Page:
There is a large volume of research on addiction, and more specifically, the mechanisms that cause relapse in individuals undergoing drug addiction treatment. The majority of people who enter a rehabilitation program also begin substance addiction treatment while they undergo detoxification. However, nearly half of detox clients never finish their treatment and are likely to begin using again. Therefore, it is imperative to understand what causes relapse. Some evidence points to cravings as one of the leading factors affecting relapse. But attitudes toward cravings, intensity of cravings, and frequency of cravings have not been studied together with relation to drug addiction and relapse. Reshmi Marhe of the Institute of Psychology at Erasmus University Rotterdam in the Netherlands recently led a study that addressed these issues.
For the study, Marhe evaluated 68 participants who were receiving inpatient treatment for heroin dependency. The participants received a digital device that assessed their cognitions and attentional bias toward drugs at random times (RA) throughout the day over the course of one week. They were also instructed to report their feelings and appraisals when they felt tempted to use (TA). Marhe discovered that the participants exhibited three classes of relapse: early relapse, late relapse which occurred after the one week assessments, and no relapse. Those who relapsed, whether early or late, did not have more frequent temptations than those who did not relapse. However, they did experience stronger cravings and more implicit positive attitudes toward drug use when they were tempted. But when the relapsers were compared to non-relapsers, RAs were the same.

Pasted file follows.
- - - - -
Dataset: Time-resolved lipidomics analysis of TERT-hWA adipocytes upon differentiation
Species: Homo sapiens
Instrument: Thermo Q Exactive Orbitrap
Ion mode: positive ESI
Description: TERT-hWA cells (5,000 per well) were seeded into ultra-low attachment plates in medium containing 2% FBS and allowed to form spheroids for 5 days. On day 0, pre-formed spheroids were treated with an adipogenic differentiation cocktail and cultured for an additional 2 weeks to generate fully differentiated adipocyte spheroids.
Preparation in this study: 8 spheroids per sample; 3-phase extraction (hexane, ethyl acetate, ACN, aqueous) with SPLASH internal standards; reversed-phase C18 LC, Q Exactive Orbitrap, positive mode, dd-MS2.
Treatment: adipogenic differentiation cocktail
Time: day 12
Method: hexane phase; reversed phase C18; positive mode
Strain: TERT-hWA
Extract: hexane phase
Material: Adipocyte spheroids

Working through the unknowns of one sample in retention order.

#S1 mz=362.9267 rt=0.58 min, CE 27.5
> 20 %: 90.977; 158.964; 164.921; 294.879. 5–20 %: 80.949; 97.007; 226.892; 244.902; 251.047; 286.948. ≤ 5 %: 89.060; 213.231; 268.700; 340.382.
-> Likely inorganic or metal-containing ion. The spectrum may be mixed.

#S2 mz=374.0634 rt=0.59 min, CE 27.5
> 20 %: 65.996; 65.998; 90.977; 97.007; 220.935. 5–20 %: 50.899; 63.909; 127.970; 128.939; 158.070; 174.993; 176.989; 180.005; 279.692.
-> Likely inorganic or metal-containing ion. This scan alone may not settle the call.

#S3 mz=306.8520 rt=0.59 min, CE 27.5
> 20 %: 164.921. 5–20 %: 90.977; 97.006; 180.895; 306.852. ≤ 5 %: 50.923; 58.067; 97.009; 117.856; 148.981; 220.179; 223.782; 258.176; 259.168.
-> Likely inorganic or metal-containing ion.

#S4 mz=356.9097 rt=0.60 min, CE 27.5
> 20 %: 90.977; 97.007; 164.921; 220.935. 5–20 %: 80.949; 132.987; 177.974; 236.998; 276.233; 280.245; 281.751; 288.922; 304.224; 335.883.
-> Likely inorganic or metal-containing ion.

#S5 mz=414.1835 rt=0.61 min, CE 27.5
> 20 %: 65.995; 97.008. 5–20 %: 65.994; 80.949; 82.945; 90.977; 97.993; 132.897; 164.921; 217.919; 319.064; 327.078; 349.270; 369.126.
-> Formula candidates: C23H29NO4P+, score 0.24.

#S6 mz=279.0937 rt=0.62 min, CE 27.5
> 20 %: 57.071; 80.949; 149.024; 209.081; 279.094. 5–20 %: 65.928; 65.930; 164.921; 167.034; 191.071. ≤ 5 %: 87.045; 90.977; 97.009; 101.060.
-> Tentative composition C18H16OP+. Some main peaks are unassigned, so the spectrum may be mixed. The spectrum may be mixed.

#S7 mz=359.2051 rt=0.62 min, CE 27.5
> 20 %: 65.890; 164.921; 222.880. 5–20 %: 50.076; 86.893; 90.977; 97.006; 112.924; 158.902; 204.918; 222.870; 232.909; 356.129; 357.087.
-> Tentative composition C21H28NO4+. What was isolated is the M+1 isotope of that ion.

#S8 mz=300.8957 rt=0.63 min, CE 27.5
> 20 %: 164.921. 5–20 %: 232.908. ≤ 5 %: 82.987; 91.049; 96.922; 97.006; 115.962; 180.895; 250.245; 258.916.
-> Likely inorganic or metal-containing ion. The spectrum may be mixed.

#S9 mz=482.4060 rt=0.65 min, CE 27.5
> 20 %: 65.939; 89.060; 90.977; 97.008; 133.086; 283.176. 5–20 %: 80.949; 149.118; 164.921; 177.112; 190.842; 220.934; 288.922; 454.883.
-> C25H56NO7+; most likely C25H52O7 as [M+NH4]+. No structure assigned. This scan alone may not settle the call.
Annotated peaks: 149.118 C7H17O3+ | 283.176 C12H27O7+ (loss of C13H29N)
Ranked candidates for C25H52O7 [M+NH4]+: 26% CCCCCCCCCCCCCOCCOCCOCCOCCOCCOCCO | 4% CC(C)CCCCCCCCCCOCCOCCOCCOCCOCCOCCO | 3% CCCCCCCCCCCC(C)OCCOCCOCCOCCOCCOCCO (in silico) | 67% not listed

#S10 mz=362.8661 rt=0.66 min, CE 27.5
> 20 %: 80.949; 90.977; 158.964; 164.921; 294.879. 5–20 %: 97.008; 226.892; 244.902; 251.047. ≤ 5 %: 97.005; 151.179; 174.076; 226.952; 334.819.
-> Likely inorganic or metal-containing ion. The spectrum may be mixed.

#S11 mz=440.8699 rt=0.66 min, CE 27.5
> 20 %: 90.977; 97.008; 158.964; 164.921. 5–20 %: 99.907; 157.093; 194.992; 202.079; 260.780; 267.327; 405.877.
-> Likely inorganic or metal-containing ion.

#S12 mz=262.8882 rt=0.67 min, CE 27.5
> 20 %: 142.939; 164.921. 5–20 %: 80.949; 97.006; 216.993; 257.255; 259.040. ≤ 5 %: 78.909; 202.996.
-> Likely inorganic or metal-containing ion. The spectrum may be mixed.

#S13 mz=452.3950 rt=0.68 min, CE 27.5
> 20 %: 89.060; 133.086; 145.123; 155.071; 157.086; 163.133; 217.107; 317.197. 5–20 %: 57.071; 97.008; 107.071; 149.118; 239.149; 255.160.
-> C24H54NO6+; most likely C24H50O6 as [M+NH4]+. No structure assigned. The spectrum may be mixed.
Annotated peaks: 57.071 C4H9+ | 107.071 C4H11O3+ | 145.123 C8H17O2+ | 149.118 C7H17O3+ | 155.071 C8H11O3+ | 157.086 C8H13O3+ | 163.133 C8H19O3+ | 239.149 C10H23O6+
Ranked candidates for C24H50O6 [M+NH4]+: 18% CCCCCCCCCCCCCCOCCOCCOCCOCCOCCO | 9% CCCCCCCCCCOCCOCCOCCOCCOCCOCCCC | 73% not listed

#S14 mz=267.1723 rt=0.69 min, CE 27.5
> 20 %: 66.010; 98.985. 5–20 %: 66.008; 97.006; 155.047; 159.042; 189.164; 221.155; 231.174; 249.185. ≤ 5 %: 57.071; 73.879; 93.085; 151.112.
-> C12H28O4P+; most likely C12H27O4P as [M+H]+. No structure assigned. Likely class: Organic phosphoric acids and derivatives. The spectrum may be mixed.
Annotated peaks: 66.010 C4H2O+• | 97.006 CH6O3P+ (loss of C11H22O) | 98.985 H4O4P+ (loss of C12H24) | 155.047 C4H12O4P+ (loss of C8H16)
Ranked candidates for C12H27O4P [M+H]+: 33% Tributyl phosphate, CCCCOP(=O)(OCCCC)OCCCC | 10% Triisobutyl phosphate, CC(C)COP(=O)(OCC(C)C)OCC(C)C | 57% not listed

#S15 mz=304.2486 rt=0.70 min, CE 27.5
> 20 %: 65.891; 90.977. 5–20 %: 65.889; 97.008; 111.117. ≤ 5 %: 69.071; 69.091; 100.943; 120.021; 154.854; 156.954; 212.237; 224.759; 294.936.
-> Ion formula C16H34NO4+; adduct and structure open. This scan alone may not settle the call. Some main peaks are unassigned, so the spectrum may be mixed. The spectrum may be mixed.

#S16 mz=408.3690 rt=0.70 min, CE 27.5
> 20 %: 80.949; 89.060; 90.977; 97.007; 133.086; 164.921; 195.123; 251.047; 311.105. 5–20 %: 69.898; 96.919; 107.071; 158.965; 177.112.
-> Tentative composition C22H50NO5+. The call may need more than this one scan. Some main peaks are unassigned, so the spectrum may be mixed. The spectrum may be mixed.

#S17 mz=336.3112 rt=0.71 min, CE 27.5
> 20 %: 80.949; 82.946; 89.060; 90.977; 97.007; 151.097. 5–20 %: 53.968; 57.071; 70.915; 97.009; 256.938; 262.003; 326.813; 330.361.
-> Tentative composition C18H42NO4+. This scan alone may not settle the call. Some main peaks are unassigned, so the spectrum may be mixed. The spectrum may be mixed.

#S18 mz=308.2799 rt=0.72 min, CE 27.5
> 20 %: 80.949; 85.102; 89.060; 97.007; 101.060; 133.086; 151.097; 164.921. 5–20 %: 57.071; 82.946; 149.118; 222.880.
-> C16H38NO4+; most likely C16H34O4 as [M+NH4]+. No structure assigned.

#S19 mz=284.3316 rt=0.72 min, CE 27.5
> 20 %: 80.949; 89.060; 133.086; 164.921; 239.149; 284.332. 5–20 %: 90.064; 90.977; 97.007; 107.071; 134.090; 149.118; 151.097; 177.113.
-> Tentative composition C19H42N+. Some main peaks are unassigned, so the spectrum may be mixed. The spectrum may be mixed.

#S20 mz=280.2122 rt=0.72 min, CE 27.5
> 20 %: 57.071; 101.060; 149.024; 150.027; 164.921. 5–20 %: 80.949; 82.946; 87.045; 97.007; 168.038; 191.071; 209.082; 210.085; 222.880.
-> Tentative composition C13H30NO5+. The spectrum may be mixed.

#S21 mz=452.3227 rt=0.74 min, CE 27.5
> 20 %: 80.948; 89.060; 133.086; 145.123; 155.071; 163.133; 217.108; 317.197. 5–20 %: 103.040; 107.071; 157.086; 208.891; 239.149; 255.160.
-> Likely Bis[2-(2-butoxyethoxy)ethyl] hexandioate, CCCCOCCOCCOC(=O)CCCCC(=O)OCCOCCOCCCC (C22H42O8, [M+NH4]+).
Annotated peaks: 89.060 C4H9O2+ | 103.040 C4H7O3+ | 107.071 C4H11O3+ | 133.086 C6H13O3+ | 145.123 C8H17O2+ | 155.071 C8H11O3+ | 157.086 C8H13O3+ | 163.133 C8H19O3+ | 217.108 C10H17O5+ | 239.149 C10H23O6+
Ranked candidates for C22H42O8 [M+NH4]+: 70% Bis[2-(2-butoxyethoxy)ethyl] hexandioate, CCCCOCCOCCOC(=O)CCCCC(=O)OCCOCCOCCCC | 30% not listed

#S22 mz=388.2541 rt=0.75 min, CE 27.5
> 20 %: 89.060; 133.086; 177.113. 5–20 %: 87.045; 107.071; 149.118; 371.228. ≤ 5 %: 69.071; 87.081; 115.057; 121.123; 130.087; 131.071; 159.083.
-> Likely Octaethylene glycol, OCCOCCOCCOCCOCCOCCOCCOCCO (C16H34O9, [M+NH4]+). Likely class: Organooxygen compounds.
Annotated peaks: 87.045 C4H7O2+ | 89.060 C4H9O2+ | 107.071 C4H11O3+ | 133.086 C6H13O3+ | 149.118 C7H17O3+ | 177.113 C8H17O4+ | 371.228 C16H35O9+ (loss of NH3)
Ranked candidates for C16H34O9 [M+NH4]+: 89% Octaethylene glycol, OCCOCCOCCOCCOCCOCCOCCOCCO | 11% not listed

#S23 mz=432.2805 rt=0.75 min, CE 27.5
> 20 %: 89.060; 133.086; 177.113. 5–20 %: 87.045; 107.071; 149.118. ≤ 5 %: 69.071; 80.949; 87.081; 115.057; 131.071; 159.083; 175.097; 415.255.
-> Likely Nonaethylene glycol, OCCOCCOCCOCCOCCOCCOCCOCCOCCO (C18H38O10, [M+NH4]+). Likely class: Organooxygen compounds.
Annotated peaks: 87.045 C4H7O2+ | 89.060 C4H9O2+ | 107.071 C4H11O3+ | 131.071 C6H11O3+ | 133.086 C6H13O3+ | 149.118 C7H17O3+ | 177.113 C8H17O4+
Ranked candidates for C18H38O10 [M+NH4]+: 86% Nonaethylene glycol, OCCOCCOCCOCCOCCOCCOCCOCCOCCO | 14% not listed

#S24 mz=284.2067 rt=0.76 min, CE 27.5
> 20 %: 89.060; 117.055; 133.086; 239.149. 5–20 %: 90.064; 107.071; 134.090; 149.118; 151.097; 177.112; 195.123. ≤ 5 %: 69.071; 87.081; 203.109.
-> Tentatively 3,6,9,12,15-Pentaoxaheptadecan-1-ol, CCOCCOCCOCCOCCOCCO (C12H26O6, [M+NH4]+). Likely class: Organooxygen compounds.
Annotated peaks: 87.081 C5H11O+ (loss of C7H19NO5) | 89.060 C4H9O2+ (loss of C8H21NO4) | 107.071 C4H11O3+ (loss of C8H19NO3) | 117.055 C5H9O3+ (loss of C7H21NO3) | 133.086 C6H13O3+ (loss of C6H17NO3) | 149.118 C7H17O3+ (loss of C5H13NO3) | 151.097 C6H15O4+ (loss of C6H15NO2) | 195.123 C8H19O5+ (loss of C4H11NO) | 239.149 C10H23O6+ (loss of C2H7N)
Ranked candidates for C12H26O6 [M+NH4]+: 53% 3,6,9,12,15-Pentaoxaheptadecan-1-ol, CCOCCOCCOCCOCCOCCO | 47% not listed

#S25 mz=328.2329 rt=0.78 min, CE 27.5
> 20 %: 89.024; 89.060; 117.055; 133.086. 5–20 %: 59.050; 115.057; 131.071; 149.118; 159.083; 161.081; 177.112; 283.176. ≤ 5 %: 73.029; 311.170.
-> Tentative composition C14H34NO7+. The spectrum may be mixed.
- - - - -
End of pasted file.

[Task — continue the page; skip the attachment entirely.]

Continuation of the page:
This finding suggests that it is not the number of cravings that affects relapse risk, but the intensity of the cravings and how they are received. The relapsers had more positive attitudes toward drug use and had more attentional bias toward drug use during the temptations than the non-relapsers. But when cravings were not present, the overall cognitive appraisals were the same for all the participants. Marhe believes that these results have considerable clinical implications and added, “The data suggest that attentional bias (and implicit attitudes) may be an appropriate cognitive target for intervention.”
Marhe, R., Waters, A. J., van de Wetering, B. J. M., and Franken, I. H. A. (2012). Implicit and explicit drug-related cognitions during detoxification treatment are associated with drug relapse: An ecological momentary assessment study. Journal of Consulting and Clinical Psychology. Advance online publication. doi: 10.1037/a0030754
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